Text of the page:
The journey, from dorm room to conference room, has been a swift one for Connor Landgraf, Tyler Crouch, and Jason Bellet.
It was barely three years ago that the three co-founders of Eko Devices met as students at UC Berkeley, yet they are already making waves in the medical devices field.
Audio waves, that is.
In September, their Eko Core, a "smart" stethoscope was approved by the FDA and went on sale. It is, the three suggest, the most fundamental upgrade to the stethoscope since it was invented 200 years ago.
Why did it need one?
The answer to that became apparent to Landgraf when a group of stethoscope-wearing primary care physicians paid a visit to one of his design classes. One of the students asked the doctors how useful their stethoscopes were?
"He said something super insightful," Landgraf said. "He said, 'We don't get much value out of it. We kind of just wear it around because that's what physicians do.'"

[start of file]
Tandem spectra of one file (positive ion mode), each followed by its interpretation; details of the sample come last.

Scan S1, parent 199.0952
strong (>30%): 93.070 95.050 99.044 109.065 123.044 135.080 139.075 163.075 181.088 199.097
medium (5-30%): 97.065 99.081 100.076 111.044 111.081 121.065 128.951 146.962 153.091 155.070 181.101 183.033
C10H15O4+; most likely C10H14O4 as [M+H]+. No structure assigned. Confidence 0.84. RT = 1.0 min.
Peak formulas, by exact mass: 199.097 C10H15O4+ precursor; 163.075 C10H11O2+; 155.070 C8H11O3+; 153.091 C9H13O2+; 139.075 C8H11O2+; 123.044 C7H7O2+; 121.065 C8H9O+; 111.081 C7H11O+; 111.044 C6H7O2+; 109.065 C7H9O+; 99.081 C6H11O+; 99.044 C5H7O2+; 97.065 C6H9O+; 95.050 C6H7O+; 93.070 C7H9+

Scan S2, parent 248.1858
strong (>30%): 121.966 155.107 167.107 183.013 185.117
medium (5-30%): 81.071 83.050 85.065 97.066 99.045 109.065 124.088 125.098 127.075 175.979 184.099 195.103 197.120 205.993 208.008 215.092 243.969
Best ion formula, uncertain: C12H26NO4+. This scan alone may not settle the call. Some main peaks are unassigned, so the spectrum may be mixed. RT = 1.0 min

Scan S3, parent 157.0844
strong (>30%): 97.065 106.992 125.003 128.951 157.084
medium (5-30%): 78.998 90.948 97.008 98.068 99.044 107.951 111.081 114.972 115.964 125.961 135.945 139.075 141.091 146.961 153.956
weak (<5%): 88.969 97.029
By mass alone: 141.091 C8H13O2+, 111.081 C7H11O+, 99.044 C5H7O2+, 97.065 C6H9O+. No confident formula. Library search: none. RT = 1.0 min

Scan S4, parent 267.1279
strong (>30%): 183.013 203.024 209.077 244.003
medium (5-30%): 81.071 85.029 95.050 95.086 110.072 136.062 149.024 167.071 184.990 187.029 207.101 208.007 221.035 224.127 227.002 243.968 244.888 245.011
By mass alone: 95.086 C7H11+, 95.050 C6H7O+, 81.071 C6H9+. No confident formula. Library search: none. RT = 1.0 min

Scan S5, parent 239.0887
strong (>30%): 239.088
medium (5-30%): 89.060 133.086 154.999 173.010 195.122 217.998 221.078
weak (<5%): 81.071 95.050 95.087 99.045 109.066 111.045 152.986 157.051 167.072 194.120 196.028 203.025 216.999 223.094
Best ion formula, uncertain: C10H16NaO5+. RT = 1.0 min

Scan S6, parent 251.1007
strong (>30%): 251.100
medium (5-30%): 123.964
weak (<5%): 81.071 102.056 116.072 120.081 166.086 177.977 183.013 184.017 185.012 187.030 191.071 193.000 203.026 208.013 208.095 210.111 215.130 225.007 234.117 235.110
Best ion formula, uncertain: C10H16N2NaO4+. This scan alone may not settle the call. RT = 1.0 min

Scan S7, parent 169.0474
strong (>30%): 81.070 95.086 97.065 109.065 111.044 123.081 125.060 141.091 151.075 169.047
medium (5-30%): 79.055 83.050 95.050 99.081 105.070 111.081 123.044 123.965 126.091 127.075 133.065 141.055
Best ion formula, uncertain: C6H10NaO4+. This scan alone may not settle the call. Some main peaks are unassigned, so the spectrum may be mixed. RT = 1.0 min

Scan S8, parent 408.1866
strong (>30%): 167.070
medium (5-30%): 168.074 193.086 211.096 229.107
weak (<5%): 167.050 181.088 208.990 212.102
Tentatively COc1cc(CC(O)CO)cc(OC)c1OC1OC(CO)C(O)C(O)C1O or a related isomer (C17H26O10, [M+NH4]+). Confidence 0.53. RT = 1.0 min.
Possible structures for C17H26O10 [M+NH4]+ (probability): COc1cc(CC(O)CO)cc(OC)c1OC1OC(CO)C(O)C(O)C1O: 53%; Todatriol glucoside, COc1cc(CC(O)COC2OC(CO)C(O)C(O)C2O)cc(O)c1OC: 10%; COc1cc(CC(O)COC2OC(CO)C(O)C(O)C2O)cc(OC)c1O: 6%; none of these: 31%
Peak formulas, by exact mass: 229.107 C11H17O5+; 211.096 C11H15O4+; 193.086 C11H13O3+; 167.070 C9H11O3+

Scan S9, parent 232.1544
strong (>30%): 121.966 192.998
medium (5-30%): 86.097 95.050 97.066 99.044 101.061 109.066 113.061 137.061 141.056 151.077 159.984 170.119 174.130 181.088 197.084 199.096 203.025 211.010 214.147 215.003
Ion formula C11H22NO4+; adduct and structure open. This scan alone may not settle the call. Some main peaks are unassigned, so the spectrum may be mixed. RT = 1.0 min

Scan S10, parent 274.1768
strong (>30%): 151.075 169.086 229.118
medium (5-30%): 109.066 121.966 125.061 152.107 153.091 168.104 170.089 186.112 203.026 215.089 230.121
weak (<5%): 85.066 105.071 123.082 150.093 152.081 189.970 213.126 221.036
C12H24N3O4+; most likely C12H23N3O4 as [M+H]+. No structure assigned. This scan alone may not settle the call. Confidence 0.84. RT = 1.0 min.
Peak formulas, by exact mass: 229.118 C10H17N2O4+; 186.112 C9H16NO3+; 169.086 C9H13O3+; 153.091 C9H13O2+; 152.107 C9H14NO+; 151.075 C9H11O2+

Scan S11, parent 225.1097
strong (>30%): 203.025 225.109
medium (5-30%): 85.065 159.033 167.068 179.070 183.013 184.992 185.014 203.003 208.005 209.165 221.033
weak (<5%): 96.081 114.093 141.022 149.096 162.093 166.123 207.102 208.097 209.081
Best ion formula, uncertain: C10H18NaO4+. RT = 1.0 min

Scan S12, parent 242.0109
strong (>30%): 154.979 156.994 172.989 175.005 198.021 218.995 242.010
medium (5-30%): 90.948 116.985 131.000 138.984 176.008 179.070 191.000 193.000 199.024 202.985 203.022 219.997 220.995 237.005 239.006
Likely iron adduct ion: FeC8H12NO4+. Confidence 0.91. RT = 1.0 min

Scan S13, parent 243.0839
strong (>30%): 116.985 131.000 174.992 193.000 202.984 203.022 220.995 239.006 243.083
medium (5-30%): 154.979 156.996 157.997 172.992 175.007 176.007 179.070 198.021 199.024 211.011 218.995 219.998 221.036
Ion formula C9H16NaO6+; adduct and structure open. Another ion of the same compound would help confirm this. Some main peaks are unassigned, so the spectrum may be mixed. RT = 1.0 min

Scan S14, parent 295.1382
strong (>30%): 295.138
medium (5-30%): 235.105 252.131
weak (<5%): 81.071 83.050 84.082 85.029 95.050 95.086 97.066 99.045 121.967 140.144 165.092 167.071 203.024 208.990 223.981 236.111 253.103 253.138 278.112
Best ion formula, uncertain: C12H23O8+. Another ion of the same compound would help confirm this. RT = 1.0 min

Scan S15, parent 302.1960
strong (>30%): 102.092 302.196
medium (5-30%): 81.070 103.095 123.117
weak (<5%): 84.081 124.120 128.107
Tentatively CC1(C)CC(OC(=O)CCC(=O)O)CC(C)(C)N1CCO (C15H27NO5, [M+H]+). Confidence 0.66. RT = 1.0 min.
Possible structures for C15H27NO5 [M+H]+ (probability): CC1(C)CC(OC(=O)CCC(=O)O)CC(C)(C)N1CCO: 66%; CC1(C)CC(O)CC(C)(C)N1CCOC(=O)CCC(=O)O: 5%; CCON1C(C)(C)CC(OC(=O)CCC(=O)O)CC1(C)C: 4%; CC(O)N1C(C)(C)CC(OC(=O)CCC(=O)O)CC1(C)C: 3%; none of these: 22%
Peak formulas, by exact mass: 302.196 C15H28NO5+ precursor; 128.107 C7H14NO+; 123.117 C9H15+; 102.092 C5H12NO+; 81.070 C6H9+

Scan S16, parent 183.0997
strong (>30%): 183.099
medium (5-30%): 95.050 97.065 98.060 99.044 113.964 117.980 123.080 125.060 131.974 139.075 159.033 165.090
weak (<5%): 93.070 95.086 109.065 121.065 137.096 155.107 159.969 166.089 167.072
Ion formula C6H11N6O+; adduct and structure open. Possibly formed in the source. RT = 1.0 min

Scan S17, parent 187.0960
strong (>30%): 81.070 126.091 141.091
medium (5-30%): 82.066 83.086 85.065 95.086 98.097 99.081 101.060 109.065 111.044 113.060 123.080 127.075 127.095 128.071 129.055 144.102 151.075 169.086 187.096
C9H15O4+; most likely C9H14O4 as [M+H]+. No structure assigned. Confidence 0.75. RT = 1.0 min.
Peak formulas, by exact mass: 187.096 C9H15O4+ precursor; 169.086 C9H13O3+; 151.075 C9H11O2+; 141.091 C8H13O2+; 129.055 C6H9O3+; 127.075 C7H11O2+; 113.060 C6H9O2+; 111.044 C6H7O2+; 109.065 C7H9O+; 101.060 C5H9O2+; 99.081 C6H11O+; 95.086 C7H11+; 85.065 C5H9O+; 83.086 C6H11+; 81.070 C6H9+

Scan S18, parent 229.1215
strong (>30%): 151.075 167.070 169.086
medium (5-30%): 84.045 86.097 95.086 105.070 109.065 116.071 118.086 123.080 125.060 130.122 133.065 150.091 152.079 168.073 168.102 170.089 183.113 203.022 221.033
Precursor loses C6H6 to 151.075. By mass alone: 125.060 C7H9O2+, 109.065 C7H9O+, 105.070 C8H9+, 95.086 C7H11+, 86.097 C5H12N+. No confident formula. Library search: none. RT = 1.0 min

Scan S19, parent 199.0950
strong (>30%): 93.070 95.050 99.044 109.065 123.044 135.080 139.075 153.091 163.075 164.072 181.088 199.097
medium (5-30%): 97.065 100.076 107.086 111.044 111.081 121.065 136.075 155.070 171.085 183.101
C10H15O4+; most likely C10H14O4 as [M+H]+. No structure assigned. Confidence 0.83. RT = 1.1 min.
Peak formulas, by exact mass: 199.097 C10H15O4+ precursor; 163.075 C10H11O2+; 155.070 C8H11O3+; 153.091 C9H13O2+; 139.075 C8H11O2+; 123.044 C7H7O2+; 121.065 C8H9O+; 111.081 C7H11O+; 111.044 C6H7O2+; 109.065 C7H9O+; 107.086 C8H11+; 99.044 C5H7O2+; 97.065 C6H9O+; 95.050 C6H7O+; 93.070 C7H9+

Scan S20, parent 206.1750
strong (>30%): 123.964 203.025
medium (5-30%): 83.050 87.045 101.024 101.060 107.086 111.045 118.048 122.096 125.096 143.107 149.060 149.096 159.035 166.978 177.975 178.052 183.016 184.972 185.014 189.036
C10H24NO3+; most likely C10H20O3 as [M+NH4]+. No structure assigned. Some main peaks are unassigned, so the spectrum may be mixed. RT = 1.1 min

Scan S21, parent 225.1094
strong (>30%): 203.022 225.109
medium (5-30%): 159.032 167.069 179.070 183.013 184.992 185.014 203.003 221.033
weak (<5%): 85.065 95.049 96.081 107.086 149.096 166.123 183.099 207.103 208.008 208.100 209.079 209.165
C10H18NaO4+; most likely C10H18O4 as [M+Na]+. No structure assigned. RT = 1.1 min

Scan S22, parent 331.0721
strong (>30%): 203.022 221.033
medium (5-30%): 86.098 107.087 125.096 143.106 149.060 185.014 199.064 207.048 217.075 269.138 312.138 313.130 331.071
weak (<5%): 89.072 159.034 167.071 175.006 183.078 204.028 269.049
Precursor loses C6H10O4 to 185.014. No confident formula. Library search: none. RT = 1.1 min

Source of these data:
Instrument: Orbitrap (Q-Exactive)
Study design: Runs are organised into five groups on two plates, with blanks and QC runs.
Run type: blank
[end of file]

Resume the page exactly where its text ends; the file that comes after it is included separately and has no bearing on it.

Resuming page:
Landgraf saw an opportunity to bring the 19th century device into the 21st century. Crouch and Bellet were eager to join.
"We wanted to be on the forefront of something that was exciting and feel like we had a career or an opportunity to do something that mattered," Landgraf said.
Soon they had the basic idea for the Core; a device that could be inserted into a traditional, analog stethoscope with the ability to capture and transmit the patient's heart and lung sounds to a nearby smartphone.
The resulting audio recording and visual representation (a "phonocardiogram) are then available to be replayed and shared with physicians and experts anywhere. Bellet sees it as a breakthrough in getting patients the best care possible.
"Whether that person is in rural Montana of a village outside of Mumbai, capture that sound and send it to the specialist wherever they are," Bellet said.